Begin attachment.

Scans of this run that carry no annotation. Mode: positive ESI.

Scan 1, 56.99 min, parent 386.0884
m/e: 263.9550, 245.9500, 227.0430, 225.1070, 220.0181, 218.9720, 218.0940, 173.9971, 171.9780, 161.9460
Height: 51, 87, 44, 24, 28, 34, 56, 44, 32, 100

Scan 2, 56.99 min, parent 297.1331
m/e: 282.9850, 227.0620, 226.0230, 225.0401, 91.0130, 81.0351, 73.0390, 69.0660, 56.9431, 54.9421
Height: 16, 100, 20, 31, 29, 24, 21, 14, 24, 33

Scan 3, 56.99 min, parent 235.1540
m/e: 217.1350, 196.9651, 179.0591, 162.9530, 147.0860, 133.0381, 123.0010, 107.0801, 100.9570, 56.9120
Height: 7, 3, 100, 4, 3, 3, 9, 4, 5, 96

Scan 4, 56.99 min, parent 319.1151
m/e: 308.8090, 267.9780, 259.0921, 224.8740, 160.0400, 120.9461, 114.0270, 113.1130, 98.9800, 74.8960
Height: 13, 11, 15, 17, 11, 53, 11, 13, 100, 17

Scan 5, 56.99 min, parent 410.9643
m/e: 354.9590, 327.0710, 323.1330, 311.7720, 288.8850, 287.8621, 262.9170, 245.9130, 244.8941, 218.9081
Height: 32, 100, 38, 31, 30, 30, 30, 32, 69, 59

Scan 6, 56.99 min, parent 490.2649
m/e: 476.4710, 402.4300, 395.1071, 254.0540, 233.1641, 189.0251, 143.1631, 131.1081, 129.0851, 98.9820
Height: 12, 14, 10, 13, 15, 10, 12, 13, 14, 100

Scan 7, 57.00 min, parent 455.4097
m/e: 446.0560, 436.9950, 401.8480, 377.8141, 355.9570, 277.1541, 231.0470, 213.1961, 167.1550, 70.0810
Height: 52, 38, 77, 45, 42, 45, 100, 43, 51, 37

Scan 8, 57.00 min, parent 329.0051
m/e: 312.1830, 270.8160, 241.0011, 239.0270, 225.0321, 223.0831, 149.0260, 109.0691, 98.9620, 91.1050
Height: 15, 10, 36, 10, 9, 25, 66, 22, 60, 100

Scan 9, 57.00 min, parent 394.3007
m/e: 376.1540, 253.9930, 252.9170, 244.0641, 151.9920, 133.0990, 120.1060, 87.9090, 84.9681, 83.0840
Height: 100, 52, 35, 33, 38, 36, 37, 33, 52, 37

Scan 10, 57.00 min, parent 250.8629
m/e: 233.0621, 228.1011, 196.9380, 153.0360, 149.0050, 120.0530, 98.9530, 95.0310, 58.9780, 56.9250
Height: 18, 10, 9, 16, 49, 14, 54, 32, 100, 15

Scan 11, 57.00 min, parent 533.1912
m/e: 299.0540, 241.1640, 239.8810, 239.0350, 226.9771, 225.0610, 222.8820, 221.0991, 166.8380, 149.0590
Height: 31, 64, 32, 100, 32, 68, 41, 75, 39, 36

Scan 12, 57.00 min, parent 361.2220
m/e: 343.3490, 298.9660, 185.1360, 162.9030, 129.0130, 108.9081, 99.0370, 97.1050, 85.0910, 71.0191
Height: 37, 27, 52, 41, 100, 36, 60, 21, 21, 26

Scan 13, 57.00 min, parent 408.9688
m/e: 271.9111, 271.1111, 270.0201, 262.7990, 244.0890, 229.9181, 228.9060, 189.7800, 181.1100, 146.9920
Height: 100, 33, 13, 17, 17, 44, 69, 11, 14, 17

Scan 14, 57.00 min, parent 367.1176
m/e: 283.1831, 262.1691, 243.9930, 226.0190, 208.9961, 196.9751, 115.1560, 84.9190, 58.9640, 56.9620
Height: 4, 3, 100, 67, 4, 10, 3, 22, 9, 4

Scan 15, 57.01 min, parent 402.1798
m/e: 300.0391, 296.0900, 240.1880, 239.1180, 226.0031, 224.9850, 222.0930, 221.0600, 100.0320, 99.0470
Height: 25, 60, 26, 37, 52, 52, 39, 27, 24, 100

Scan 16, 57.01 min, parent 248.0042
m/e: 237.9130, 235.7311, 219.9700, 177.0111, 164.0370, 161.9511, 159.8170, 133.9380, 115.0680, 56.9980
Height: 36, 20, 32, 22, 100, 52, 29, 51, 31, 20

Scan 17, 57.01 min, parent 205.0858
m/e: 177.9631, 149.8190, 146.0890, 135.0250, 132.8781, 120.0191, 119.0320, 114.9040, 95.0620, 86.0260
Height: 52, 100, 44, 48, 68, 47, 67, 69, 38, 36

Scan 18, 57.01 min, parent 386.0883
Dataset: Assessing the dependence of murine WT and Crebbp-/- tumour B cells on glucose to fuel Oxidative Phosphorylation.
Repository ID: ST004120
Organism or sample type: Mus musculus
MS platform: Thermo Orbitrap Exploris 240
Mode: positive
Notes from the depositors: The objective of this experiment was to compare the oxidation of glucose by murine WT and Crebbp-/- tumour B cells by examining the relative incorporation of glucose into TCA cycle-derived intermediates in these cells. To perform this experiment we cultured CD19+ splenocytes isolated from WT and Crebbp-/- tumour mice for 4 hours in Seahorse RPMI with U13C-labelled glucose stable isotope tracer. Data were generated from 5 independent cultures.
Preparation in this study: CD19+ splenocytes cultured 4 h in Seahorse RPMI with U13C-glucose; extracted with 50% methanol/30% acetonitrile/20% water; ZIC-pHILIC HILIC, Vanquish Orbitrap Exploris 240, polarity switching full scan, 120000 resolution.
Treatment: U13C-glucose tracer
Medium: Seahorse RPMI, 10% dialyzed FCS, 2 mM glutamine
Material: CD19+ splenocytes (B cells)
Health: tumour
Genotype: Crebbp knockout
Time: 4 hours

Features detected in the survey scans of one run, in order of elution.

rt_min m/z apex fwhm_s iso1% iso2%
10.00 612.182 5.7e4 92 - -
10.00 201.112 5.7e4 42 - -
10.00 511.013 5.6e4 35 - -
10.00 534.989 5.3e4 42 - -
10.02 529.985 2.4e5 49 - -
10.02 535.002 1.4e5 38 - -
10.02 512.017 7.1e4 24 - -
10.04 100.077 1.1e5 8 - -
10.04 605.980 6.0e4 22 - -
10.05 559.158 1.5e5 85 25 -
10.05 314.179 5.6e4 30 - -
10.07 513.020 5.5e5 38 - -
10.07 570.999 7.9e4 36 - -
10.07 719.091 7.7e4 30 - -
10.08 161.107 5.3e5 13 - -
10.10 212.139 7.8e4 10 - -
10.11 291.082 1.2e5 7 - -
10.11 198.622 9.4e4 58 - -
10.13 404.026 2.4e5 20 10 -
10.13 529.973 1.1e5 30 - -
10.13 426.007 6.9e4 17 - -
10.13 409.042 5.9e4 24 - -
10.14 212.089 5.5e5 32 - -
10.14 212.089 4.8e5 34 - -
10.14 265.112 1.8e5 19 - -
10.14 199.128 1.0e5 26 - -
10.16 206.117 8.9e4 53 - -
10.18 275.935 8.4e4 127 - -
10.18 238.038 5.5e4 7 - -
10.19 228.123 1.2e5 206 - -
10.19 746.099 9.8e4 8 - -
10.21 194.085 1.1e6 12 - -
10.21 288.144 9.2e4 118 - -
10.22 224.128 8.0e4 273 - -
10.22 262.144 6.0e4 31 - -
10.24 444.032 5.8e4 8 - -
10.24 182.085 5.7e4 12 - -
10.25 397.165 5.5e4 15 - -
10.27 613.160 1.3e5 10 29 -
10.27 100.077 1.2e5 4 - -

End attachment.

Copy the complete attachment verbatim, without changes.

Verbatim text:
Scans of this run that carry no annotation. Mode: positive ESI.

Scan 1, 56.99 min, parent 386.0884
m/e: 263.9550, 245.9500, 227.0430, 225.1070, 220.0181, 218.9720, 218.0940, 173.9971, 171.9780, 161.9460
Height: 51, 87, 44, 24, 28, 34, 56, 44, 32, 100

Scan 2, 56.99 min, parent 297.1331
m/e: 282.9850, 227.0620, 226.0230, 225.0401, 91.0130, 81.0351, 73.0390, 69.0660, 56.9431, 54.9421
Height: 16, 100, 20, 31, 29, 24, 21, 14, 24, 33

Scan 3, 56.99 min, parent 235.1540
m/e: 217.1350, 196.9651, 179.0591, 162.9530, 147.0860, 133.0381, 123.0010, 107.0801, 100.9570, 56.9120
Height: 7, 3, 100, 4, 3, 3, 9, 4, 5, 96

Scan 4, 56.99 min, parent 319.1151
m/e: 308.8090, 267.9780, 259.0921, 224.8740, 160.0400, 120.9461, 114.0270, 113.1130, 98.9800, 74.8960
Height: 13, 11, 15, 17, 11, 53, 11, 13, 100, 17

Scan 5, 56.99 min, parent 410.9643
m/e: 354.9590, 327.0710, 323.1330, 311.7720, 288.8850, 287.8621, 262.9170, 245.9130, 244.8941, 218.9081
Height: 32, 100, 38, 31, 30, 30, 30, 32, 69, 59

Scan 6, 56.99 min, parent 490.2649
m/e: 476.4710, 402.4300, 395.1071, 254.0540, 233.1641, 189.0251, 143.1631, 131.1081, 129.0851, 98.9820
Height: 12, 14, 10, 13, 15, 10, 12, 13, 14, 100

Scan 7, 57.00 min, parent 455.4097
m/e: 446.0560, 436.9950, 401.8480, 377.8141, 355.9570, 277.1541, 231.0470, 213.1961, 167.1550, 70.0810
Height: 52, 38, 77, 45, 42, 45, 100, 43, 51, 37

Scan 8, 57.00 min, parent 329.0051
m/e: 312.1830, 270.8160, 241.0011, 239.0270, 225.0321, 223.0831, 149.0260, 109.0691, 98.9620, 91.1050
Height: 15, 10, 36, 10, 9, 25, 66, 22, 60, 100

Scan 9, 57.00 min, parent 394.3007
m/e: 376.1540, 253.9930, 252.9170, 244.0641, 151.9920, 133.0990, 120.1060, 87.9090, 84.9681, 83.0840
Height: 100, 52, 35, 33, 38, 36, 37, 33, 52, 37

Scan 10, 57.00 min, parent 250.8629
m/e: 233.0621, 228.1011, 196.9380, 153.0360, 149.0050, 120.0530, 98.9530, 95.0310, 58.9780, 56.9250
Height: 18, 10, 9, 16, 49, 14, 54, 32, 100, 15

Scan 11, 57.00 min, parent 533.1912
m/e: 299.0540, 241.1640, 239.8810, 239.0350, 226.9771, 225.0610, 222.8820, 221.0991, 166.8380, 149.0590
Height: 31, 64, 32, 100, 32, 68, 41, 75, 39, 36

Scan 12, 57.00 min, parent 361.2220
m/e: 343.3490, 298.9660, 185.1360, 162.9030, 129.0130, 108.9081, 99.0370, 97.1050, 85.0910, 71.0191
Height: 37, 27, 52, 41, 100, 36, 60, 21, 21, 26

Scan 13, 57.00 min, parent 408.9688
m/e: 271.9111, 271.1111, 270.0201, 262.7990, 244.0890, 229.9181, 228.9060, 189.7800, 181.1100, 146.9920
Height: 100, 33, 13, 17, 17, 44, 69, 11, 14, 17

Scan 14, 57.00 min, parent 367.1176
m/e: 283.1831, 262.1691, 243.9930, 226.0190, 208.9961, 196.9751, 115.1560, 84.9190, 58.9640, 56.9620
Height: 4, 3, 100, 67, 4, 10, 3, 22, 9, 4

Scan 15, 57.01 min, parent 402.1798
m/e: 300.0391, 296.0900, 240.1880, 239.1180, 226.0031, 224.9850, 222.0930, 221.0600, 100.0320, 99.0470
Height: 25, 60, 26, 37, 52, 52, 39, 27, 24, 100

Scan 16, 57.01 min, parent 248.0042
m/e: 237.9130, 235.7311, 219.9700, 177.0111, 164.0370, 161.9511, 159.8170, 133.9380, 115.0680, 56.9980
Height: 36, 20, 32, 22, 100, 52, 29, 51, 31, 20

Scan 17, 57.01 min, parent 205.0858
m/e: 177.9631, 149.8190, 146.0890, 135.0250, 132.8781, 120.0191, 119.0320, 114.9040, 95.0620, 86.0260
Height: 52, 100, 44, 48, 68, 47, 67, 69, 38, 36

Scan 18, 57.01 min, parent 386.0883
Dataset: Assessing the dependence of murine WT and Crebbp-/- tumour B cells on glucose to fuel Oxidative Phosphorylation.
Repository ID: ST004120
Organism or sample type: Mus musculus
MS platform: Thermo Orbitrap Exploris 240
Mode: positive
Notes from the depositors: The objective of this experiment was to compare the oxidation of glucose by murine WT and Crebbp-/- tumour B cells by examining the relative incorporation of glucose into TCA cycle-derived intermediates in these cells. To perform this experiment we cultured CD19+ splenocytes isolated from WT and Crebbp-/- tumour mice for 4 hours in Seahorse RPMI with U13C-labelled glucose stable isotope tracer. Data were generated from 5 independent cultures.
Preparation in this study: CD19+ splenocytes cultured 4 h in Seahorse RPMI with U13C-glucose; extracted with 50% methanol/30% acetonitrile/20% water; ZIC-pHILIC HILIC, Vanquish Orbitrap Exploris 240, polarity switching full scan, 120000 resolution.
Treatment: U13C-glucose tracer
Medium: Seahorse RPMI, 10% dialyzed FCS, 2 mM glutamine
Material: CD19+ splenocytes (B cells)
Health: tumour
Genotype: Crebbp knockout
Time: 4 hours

Features detected in the survey scans of one run, in order of elution.

rt_min m/z apex fwhm_s iso1% iso2%
10.00 612.182 5.7e4 92 - -
10.00 201.112 5.7e4 42 - -
10.00 511.013 5.6e4 35 - -
10.00 534.989 5.3e4 42 - -
10.02 529.985 2.4e5 49 - -
10.02 535.002 1.4e5 38 - -
10.02 512.017 7.1e4 24 - -
10.04 100.077 1.1e5 8 - -
10.04 605.980 6.0e4 22 - -
10.05 559.158 1.5e5 85 25 -
10.05 314.179 5.6e4 30 - -
10.07 513.020 5.5e5 38 - -
10.07 570.999 7.9e4 36 - -
10.07 719.091 7.7e4 30 - -
10.08 161.107 5.3e5 13 - -
10.10 212.139 7.8e4 10 - -
10.11 291.082 1.2e5 7 - -
10.11 198.622 9.4e4 58 - -
10.13 404.026 2.4e5 20 10 -
10.13 529.973 1.1e5 30 - -
10.13 426.007 6.9e4 17 - -
10.13 409.042 5.9e4 24 - -
10.14 212.089 5.5e5 32 - -
10.14 212.089 4.8e5 34 - -
10.14 265.112 1.8e5 19 - -
10.14 199.128 1.0e5 26 - -
10.16 206.117 8.9e4 53 - -
10.18 275.935 8.4e4 127 - -
10.18 238.038 5.5e4 7 - -
10.19 228.123 1.2e5 206 - -
10.19 746.099 9.8e4 8 - -
10.21 194.085 1.1e6 12 - -
10.21 288.144 9.2e4 118 - -
10.22 224.128 8.0e4 273 - -
10.22 262.144 6.0e4 31 - -
10.24 444.032 5.8e4 8 - -
10.24 182.085 5.7e4 12 - -
10.25 397.165 5.5e4 15 - -
10.27 613.160 1.3e5 10 29 -
10.27 100.077 1.2e5 4 - -